uk_-_clark_-_outdoor_lighting_and_crime_-_2_-_118pg.pdf

ASV : OVERVIEW OF LIGHT AND CRIME STUDIES


There is too much literature on the subject for a complete survey here, and reliance has been placed on some existing reviews. Present views on the subject are polarised. Particular studies have been selected for mention to indicate why, and to facilitate resolution. Nearly all of the available material is from the USA and the UK. Useful formal studies have presumably been done in other countries but few indications of this were found in Internet searches or scans of reference lists in papers cited in this work. A more thorough search of the literature including eight large bibliographic databases by Farrington and Welsh (2002a,b) [34,35] produced a more extensive collection, but again mostly of UK and USA origin. A standard convention is followed in this document. If an increase in light is accompanied by an increase in crime, a positive correlation, it is called a positive association or effect, naturally. This possibility is not often mentioned in the crime prevention literature but if it is, it tends to be called a negative effect. To follow that usage here would be to perpetuate confusion. Increased crime accompanying increased light is therefore a positive association. A decrease in light accompanied by a decrease in crime is a positive association also. Increased light and decreased crime is a negative or inverse association, and so is decreased light and increased crime. Useful or beneficial effects are unambiguous - they mean a reduction of crime in any circumstances.
uk_-_clark_-_overview_of_light_and_crime_studies_-_8pg.pdf

ASV : EXISTING KNOWLEDGE OF LIGHTING EFFECTS ON CRIME


Common experience, confirmed by experiments, is that artificial light at night tends to allay the fear of crime. Any deterrent effect on actual crime is difficult to investigate with field studies, partly because of pervasive extraneous influences. Crime-reducing, nil, uncertain, and crime-increasing effects of light at night have variously been reported for night or day or both, separately or combined or both. Thorough scientific reviews published in 1977 and 1997 in the USA concluded that the effect of lighting on actual crime was unknown. Nevertheless, crime prevention practitioners there and elsewhere, and even some academics, have asserted for decades that lighting is an important weapon, or even the most important weapon, in the fight against crime. UK work published since 1997 has increased academic acceptance that crime prevention effects of lighting do apply in some circumstances, although this UK work has been criticised by others for its procedural and analytical shortcomings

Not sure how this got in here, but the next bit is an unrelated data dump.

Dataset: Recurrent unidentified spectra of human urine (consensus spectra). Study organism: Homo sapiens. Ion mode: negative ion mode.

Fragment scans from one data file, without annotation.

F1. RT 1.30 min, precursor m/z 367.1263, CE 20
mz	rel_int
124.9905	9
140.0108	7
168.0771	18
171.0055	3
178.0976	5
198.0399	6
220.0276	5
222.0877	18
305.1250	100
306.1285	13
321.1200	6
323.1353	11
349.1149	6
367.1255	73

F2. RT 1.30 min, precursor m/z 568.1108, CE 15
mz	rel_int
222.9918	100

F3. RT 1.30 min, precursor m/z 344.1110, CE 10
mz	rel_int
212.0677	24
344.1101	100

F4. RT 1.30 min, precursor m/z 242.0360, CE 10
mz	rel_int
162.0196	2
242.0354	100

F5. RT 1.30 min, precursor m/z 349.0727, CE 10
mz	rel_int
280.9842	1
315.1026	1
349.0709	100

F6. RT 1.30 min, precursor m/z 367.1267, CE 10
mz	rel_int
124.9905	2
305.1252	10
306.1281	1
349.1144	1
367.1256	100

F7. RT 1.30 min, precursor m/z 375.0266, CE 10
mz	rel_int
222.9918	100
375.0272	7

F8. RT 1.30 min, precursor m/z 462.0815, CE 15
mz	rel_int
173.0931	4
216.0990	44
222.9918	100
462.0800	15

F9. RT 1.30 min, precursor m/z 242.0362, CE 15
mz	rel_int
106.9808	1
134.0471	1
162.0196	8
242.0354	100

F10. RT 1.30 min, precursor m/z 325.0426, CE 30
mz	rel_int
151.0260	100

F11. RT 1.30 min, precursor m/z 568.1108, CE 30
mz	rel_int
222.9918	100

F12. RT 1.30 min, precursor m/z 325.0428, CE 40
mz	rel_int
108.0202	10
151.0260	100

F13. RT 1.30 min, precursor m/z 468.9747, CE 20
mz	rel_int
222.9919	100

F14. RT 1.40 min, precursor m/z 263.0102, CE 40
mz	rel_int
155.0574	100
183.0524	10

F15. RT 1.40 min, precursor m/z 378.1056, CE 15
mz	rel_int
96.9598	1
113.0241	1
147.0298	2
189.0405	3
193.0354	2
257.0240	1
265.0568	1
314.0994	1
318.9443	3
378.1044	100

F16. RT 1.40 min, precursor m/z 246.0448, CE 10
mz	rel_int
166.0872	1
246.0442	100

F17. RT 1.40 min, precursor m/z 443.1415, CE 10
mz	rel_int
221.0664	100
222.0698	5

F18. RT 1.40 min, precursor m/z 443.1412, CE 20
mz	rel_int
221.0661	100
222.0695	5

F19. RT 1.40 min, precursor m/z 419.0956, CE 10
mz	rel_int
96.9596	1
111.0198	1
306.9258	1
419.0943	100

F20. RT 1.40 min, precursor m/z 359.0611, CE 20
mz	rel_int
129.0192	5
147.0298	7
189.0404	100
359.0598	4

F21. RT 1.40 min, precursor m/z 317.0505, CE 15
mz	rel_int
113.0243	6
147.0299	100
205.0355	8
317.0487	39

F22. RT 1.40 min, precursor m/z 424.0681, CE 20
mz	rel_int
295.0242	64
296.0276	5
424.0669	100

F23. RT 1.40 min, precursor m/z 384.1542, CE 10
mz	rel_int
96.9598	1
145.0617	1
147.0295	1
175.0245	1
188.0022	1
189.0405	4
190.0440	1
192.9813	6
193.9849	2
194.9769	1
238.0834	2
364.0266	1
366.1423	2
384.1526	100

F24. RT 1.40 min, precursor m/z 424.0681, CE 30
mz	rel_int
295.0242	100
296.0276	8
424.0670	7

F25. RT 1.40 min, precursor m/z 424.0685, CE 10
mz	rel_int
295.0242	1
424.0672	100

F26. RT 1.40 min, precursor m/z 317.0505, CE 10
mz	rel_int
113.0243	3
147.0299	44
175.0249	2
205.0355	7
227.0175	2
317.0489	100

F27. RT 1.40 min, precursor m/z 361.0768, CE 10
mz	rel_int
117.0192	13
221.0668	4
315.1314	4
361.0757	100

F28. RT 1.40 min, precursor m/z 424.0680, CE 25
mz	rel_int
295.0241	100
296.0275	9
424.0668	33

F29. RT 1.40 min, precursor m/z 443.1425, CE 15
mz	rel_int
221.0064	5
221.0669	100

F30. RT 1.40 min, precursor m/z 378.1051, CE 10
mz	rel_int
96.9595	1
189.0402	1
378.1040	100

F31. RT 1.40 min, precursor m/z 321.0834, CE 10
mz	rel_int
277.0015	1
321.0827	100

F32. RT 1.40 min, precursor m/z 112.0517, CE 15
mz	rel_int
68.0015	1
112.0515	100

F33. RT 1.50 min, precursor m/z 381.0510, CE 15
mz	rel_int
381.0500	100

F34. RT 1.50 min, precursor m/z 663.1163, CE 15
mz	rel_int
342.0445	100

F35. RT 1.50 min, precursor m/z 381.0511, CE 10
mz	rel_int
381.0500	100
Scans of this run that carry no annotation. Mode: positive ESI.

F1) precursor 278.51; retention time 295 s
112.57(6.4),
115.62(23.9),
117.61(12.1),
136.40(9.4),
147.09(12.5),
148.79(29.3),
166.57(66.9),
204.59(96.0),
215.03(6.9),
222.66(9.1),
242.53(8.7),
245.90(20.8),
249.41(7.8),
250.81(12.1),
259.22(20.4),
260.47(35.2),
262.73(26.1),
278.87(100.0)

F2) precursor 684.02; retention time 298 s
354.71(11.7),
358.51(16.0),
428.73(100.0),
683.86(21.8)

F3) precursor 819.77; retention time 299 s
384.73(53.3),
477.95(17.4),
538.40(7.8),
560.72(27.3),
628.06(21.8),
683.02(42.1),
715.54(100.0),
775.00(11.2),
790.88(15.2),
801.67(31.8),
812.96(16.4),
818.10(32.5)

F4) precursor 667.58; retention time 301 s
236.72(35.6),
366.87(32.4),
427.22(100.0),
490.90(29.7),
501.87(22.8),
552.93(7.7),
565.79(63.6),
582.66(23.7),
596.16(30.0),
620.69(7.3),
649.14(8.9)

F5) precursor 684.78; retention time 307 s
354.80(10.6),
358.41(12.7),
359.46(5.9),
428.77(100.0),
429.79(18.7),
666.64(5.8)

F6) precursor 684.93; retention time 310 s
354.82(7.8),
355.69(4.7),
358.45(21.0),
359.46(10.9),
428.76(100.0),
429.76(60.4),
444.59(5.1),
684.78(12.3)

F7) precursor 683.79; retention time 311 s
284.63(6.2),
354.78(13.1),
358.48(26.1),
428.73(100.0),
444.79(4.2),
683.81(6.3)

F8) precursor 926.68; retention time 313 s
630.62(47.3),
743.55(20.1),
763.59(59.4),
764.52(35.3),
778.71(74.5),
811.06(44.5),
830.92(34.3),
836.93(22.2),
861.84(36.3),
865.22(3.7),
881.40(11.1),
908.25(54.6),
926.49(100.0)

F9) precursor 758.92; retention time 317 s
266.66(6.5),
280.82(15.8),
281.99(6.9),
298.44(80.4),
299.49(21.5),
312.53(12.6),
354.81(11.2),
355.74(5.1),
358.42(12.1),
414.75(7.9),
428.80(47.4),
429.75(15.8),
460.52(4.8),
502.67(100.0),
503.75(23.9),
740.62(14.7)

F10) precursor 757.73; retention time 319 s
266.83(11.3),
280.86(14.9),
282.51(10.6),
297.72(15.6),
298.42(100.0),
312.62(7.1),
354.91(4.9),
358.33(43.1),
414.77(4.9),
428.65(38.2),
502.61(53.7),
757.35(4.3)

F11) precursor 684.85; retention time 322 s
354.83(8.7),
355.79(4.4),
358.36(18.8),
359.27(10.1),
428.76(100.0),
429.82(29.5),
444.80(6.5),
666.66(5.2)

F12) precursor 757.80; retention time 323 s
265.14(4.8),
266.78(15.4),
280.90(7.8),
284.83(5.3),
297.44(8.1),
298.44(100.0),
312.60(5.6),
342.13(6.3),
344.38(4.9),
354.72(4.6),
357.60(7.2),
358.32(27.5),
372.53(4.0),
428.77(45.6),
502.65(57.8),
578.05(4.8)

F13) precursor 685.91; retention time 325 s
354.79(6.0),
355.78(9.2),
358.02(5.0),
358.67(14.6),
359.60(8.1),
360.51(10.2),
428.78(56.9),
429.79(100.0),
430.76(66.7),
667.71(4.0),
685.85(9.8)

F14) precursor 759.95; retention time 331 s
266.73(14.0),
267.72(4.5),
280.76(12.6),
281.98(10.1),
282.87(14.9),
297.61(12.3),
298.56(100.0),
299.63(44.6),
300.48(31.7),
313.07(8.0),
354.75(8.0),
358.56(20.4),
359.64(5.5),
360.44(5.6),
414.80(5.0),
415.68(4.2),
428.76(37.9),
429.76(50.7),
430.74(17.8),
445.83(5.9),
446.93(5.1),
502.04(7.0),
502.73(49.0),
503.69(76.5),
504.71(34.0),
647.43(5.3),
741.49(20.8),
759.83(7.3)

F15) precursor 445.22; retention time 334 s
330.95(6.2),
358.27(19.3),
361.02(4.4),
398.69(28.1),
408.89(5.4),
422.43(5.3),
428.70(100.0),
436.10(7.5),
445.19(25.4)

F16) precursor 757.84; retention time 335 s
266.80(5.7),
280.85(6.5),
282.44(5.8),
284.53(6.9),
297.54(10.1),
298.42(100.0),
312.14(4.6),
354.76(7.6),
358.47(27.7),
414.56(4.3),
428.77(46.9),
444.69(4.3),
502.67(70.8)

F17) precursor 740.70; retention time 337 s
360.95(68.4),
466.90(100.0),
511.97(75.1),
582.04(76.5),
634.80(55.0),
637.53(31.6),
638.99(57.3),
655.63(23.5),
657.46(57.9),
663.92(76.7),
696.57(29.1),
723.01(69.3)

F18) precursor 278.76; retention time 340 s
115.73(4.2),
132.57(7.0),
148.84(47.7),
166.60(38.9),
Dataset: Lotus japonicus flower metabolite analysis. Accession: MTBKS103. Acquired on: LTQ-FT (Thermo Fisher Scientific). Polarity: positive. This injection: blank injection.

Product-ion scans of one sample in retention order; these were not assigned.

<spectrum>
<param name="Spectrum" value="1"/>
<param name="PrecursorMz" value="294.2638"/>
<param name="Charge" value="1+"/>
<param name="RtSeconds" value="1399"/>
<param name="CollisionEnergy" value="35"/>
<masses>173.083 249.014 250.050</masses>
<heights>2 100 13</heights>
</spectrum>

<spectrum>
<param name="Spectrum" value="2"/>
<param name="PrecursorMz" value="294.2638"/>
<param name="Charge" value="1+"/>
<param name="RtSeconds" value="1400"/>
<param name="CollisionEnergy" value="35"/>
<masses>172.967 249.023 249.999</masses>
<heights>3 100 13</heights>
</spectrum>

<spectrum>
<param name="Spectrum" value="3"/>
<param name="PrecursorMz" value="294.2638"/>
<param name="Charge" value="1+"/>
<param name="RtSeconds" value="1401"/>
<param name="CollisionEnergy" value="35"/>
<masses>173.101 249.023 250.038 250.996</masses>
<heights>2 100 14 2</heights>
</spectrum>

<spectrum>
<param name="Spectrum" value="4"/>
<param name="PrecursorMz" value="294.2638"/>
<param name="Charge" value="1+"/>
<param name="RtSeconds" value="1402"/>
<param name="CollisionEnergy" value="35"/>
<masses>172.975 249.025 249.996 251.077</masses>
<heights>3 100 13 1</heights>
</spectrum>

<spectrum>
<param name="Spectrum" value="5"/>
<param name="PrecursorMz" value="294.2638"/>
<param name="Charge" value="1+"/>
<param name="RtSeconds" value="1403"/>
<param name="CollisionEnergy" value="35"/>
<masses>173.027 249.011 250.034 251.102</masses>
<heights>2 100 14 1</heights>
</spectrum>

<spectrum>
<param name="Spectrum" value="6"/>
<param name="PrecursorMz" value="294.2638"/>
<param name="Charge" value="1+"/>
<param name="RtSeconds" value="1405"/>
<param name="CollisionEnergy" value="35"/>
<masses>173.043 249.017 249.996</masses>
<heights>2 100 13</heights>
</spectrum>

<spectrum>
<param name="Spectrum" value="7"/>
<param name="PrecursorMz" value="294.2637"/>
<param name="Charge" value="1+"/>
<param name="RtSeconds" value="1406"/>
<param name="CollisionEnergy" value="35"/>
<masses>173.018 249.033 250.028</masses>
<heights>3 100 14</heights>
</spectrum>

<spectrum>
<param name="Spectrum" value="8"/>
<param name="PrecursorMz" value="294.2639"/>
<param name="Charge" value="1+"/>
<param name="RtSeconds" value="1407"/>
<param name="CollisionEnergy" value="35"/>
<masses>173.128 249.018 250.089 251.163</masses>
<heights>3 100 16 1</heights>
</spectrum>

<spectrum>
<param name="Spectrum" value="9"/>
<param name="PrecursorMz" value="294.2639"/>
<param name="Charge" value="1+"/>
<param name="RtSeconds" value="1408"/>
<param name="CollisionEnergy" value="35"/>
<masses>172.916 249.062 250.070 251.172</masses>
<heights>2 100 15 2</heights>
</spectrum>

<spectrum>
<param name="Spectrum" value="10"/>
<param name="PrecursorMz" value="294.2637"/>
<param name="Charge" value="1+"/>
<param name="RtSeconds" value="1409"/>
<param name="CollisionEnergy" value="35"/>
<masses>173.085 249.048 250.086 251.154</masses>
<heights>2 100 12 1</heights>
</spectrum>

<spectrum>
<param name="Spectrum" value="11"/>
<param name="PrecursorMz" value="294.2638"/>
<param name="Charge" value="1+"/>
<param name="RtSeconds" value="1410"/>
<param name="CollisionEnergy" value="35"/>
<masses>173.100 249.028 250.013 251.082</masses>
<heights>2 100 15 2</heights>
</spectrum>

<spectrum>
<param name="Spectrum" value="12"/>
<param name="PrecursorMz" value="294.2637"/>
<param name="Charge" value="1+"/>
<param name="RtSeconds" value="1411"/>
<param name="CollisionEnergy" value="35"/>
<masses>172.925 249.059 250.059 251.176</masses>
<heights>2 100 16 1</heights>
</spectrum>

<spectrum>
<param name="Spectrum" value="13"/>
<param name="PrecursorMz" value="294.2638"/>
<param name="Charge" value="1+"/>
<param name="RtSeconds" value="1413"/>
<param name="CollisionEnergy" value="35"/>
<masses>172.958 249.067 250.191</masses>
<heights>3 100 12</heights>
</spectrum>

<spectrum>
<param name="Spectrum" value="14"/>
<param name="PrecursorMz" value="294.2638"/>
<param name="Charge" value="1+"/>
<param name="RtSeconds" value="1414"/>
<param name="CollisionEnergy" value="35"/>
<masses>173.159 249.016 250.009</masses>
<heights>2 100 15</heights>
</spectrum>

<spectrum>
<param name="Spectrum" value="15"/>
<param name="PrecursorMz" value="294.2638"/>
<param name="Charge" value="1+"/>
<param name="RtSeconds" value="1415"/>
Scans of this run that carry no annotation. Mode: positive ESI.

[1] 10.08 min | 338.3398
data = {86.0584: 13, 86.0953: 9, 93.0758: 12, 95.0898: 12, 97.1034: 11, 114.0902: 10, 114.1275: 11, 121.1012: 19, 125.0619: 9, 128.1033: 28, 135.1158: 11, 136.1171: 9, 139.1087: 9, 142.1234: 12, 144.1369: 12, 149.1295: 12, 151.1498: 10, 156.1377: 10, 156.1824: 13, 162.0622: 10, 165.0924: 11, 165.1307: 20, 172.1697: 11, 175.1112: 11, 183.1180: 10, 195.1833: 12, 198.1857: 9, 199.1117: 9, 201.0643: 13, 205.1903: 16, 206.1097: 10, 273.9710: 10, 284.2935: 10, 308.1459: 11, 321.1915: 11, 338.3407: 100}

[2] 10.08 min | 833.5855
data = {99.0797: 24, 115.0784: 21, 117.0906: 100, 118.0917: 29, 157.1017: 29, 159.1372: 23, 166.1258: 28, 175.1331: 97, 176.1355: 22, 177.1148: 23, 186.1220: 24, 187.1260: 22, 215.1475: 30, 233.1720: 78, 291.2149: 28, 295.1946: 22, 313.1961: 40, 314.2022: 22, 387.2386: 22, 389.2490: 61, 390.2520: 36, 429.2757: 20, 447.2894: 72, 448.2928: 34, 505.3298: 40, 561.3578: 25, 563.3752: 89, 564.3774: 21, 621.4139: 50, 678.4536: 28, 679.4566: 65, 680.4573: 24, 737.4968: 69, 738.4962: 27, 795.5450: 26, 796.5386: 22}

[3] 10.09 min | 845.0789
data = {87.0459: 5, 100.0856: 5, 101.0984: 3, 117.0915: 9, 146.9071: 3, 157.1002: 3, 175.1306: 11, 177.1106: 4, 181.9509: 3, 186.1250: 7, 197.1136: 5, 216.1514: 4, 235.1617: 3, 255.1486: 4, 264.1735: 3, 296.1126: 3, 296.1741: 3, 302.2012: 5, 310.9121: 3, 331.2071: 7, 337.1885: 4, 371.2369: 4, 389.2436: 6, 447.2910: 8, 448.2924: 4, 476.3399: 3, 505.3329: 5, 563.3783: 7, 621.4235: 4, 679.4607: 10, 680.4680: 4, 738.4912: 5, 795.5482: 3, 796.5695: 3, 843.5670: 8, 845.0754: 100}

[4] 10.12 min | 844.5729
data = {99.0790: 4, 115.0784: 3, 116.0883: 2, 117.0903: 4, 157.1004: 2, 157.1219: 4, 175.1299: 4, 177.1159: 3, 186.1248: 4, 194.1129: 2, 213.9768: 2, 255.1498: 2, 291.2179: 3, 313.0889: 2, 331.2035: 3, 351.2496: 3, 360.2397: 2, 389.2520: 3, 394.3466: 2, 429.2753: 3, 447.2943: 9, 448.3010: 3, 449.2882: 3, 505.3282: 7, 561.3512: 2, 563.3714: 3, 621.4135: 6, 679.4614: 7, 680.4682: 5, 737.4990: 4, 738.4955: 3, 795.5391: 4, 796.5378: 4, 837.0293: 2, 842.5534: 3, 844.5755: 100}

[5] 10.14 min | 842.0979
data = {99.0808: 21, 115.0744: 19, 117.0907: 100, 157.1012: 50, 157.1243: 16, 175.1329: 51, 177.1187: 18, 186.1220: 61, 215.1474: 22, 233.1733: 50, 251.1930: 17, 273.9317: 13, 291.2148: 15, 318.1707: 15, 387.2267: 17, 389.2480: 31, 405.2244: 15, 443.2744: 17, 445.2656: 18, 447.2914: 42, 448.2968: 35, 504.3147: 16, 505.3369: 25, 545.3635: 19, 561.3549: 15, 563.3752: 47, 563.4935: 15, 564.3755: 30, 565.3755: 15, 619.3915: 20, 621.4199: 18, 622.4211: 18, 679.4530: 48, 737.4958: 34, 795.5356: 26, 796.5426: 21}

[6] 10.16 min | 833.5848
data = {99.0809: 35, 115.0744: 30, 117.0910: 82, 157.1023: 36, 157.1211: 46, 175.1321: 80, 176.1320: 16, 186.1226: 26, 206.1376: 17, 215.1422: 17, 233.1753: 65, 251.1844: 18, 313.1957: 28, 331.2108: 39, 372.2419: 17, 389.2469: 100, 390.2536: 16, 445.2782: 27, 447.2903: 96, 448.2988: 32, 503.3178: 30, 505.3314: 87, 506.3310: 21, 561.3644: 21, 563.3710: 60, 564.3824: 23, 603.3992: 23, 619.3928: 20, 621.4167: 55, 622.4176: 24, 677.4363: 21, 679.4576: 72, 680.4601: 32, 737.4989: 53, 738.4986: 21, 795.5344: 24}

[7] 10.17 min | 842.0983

uk-usa_-_clark_-_conclusions_effects_on_crime_-_3pg.pdf

Home Office Research : Effects of improved street lighting on crime: a systematic review


This review summarises the findings of previous studies from both the USA and Britain on the effectiveness of improved street lighting on crime. Rigorous criteria were set for the inclusion of studies. These criteria were: that improvements in street lighting were the main intervention studied; that there was an outcome measure of crime; that crime levels before and after the intervention were measured; and that the studies included a comparable control area. A meta-analysis of the eligible studies found that improved street lighting led to significant reductions in crime and with an overall reduction in recorded crime of 20 per cent across all the experimental areas. The review assesses why street lighting has this impact on crime. The authors conclude that lighting increases community pride and confidence and strengthens informal social control and that this explains the recorded impacts, rather than increased surveillance or deterrent effects. The authors, however, suggest that these explanatory theories need to be tested more explicitly in future research and that there need to be further assessments of the impacts of different levels of illumination on crime. The authors conclude that improvements in street lighting offer a cost-effective crime reduction measure and should be considered an important element in situational crime reduction programmes.
uk_-_farrington-welsh_-_effects_of_street_lighting_on_crime_-_aout_2002_-_61pg.pdf

ILE : Domestic Security Lighting, Friend or Foe


Since the first cave dweller discovered fire, mankind has used light as a defence against animals and other predators. It is now simple and cheap to provide and operate outdoor lighting, which would have amazed our ancestors by the amount of light produced. Well designed, installed and maintained security lights bring comfort and well being to our lives providing us with a sense of security in our homes. However, much security lighting is installed without due consideration of its suitability for the task and its effect on neighbours and the environment. Domestic security lights should provide the minimum level of illumination necessary to light a property. Whilst you may be happy with a light that illuminates half the street your neighbours may not